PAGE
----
“Baron Fergusson crossed the borders from the insufferable Scotland Lowlands and laid claim to South Hearth Castle,” King Henry claimed.

Alexander’s gaze shot to his father. South Hearth was one of his father’s holdings in the north of England, just on the border, and often a seat of great controversy between the Scots and themselves—the former believing the holding was on Scottish lands. He was also aware that Fergusson was the last Scottish chief to rule over South Hearth and its lands.

“Even with our latest treaty, the damnable Scots will act like savages. I have heard on good authority, he is planning a siege against several of our other holdings on the border of Scotland. He is a difficult man, a most treacherous man. I feel he will attempt an attack soon. That cannot happen. We must attack first. You will besiege South Hearth and return it to English rule.” King Henry took a deep breath. The king’s eyes bored into Alexander, causing him to shift with unease. “I wish to further foolproof the deed.”

*****

A LADY’S CHARADE is now available (in ebook) from Amazon, Barnes and Noble, and Smashwords. (If you do not have an e-reader, Amazon and B&N both have programs for reading ebooks on your computer.)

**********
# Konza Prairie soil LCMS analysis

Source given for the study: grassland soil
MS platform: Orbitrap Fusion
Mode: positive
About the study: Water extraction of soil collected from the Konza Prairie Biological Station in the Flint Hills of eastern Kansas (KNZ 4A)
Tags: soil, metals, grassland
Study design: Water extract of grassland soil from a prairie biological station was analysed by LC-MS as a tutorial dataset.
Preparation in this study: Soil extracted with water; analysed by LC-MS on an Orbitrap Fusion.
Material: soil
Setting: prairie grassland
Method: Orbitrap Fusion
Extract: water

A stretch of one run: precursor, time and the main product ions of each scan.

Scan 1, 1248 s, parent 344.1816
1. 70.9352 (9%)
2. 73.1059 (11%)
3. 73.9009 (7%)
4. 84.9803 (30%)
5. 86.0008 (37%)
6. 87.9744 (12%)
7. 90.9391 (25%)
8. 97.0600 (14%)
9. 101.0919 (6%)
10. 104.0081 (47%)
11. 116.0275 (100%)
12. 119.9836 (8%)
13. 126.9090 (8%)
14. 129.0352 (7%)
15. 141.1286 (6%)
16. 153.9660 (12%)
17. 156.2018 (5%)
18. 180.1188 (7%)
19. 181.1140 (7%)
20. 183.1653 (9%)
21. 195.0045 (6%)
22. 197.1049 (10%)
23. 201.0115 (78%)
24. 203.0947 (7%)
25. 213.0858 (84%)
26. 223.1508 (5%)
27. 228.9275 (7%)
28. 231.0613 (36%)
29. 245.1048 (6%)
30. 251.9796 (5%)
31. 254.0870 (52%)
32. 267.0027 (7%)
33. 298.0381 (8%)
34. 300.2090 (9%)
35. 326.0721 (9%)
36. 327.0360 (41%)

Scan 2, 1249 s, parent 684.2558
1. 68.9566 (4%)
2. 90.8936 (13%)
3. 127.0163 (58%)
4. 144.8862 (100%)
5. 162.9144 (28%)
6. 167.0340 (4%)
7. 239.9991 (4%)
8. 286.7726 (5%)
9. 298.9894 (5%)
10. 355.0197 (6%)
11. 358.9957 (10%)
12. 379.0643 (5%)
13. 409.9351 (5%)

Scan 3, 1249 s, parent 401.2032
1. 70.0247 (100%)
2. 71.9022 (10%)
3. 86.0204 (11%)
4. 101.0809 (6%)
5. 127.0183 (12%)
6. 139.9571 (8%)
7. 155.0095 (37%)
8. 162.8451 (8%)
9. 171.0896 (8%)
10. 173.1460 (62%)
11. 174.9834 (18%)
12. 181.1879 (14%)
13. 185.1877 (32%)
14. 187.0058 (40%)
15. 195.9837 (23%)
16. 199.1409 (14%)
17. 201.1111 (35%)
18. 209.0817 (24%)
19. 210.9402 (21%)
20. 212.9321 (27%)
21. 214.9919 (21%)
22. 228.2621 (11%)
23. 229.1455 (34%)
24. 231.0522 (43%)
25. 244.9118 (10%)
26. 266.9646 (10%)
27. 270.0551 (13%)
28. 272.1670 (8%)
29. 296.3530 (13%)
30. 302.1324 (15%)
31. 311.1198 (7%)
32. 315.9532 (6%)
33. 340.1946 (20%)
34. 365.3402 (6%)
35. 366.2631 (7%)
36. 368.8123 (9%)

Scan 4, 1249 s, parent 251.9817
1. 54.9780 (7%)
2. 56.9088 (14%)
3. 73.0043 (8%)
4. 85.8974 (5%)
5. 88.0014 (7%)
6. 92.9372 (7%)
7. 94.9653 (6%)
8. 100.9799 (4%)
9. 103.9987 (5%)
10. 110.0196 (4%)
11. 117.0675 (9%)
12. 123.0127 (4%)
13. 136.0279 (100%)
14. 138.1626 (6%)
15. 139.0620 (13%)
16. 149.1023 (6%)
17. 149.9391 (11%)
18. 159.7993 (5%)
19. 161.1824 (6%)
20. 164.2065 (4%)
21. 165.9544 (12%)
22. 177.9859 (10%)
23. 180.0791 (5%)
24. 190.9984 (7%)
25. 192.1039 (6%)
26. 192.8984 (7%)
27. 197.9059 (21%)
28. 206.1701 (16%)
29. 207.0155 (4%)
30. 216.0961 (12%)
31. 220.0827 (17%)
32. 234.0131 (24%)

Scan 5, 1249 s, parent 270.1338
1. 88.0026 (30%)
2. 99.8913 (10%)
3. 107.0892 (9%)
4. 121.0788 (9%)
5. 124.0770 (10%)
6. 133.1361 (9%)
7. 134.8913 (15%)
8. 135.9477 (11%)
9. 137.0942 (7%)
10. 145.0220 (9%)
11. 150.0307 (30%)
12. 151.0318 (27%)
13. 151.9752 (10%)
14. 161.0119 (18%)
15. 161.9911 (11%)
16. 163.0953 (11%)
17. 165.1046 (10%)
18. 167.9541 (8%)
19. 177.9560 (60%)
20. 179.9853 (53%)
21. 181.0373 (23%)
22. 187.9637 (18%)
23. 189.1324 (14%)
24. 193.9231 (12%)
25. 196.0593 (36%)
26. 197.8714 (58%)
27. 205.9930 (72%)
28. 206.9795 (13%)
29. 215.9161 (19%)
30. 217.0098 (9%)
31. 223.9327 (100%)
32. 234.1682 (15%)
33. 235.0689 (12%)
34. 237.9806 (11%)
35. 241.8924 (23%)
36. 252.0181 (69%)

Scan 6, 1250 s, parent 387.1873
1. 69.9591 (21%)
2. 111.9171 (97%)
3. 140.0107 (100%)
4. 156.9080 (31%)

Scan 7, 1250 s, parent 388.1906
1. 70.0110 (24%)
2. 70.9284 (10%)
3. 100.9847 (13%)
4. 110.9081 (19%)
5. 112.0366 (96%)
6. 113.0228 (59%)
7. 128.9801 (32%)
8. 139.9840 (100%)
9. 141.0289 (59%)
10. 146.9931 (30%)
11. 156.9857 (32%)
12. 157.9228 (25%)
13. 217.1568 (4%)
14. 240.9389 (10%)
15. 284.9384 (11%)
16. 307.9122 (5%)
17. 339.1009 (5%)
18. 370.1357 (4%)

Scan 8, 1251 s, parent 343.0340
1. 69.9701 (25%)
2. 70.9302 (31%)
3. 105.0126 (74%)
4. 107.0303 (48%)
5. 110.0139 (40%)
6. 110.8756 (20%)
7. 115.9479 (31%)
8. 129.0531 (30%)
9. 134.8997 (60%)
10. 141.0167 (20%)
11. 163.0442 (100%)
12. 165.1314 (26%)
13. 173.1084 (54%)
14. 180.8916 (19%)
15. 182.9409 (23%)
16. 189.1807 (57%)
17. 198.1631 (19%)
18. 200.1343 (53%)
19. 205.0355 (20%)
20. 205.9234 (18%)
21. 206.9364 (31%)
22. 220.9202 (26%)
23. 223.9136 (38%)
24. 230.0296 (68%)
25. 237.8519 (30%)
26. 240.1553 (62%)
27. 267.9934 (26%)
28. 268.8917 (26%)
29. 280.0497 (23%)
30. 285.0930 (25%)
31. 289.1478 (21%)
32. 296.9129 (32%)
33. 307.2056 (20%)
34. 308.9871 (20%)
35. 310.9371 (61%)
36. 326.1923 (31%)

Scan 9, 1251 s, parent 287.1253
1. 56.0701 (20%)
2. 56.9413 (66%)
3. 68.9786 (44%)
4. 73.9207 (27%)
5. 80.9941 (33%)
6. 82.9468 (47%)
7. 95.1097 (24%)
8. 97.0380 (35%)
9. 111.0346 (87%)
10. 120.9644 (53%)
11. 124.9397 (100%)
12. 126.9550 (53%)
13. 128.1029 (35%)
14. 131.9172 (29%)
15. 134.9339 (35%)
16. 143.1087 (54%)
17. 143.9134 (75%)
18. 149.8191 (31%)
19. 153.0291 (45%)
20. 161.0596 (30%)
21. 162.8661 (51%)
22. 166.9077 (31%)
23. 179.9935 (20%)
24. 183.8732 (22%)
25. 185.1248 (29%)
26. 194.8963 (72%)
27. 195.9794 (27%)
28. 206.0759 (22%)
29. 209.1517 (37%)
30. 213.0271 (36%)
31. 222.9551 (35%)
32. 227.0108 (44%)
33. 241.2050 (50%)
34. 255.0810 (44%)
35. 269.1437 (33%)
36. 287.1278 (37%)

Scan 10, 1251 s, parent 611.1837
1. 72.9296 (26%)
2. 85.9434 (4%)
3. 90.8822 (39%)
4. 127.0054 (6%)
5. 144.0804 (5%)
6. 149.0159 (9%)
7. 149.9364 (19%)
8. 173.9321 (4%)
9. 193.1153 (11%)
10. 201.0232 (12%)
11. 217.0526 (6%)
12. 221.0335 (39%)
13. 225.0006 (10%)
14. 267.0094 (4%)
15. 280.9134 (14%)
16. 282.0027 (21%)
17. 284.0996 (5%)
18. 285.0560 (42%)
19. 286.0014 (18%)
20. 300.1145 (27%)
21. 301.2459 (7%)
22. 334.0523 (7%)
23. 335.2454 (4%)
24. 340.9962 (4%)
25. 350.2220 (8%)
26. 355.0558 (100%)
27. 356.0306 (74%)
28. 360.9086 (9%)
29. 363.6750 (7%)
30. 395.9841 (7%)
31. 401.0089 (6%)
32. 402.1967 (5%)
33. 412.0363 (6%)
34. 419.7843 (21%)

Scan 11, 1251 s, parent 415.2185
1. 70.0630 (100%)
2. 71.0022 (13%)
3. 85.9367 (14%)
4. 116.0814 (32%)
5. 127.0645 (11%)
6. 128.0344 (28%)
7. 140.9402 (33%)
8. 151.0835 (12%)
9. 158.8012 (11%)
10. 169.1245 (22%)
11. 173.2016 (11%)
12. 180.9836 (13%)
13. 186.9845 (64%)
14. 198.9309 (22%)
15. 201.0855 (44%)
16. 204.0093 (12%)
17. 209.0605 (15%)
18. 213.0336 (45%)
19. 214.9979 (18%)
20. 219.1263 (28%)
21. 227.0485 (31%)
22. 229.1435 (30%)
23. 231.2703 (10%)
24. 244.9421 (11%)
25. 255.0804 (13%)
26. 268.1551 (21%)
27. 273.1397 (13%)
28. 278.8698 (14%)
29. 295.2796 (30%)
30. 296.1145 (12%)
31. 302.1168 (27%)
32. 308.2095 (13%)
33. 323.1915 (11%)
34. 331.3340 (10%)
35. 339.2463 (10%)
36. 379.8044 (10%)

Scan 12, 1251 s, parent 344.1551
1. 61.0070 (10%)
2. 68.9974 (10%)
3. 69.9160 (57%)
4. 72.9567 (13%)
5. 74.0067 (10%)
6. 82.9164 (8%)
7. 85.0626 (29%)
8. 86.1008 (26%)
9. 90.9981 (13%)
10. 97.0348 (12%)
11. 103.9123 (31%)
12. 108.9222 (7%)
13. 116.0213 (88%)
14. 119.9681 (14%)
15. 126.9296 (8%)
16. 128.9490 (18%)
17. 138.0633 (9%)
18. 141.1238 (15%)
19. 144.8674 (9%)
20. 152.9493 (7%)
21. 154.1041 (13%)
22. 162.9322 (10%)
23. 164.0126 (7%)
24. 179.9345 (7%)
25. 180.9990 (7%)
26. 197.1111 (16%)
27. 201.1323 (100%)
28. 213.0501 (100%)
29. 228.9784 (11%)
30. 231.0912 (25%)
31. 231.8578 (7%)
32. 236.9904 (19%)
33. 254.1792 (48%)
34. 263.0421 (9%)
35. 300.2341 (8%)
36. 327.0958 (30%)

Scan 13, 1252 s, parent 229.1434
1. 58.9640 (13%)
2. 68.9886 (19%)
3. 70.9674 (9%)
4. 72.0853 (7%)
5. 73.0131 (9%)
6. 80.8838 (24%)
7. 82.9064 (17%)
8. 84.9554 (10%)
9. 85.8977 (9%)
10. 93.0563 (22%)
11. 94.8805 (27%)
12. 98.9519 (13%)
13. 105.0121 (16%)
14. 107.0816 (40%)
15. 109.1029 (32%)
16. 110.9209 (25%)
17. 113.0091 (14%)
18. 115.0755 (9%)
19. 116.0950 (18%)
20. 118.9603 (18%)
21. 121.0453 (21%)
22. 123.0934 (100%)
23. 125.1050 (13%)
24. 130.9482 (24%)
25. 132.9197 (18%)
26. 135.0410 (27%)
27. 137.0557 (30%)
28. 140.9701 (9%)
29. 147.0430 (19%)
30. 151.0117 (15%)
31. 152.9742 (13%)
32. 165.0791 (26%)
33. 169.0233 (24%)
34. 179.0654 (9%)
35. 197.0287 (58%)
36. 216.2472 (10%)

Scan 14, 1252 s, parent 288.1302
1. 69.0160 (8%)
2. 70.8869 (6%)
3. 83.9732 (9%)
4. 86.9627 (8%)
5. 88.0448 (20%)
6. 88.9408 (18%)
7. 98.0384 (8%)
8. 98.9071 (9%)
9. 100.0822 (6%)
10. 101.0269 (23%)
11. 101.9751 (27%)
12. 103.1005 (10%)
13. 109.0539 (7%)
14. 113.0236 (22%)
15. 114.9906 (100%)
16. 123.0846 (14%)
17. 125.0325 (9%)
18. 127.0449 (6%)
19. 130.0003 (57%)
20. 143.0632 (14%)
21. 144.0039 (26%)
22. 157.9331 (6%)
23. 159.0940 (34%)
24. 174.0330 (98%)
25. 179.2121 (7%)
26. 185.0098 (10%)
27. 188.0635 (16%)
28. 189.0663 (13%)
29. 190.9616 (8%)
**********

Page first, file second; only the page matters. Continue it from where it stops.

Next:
Book Blurb…

From across a field of battle, English knight, Alexander, Lord Hardwyck, spots the object of his desire—and his conquest, Scottish traitor Lady Chloe.

Her lies could be her undoing…

Abandoned across the border and disguised for her safety, Chloe realizes the man who besieged her home in Scotland has now become her savior in England. Her life in danger, she vows to keep her identity secret, lest she suffer his wrath, for he wants her dead.

Or love could claim them both and unravel two countries in the process…

Alexander suspects Chloe is not who she says she is and has declared war on the angelic vixen who's laid claim to his heart. A fierce battle of the minds it will be, for once the truth is revealed they will both have to choose between love and duty.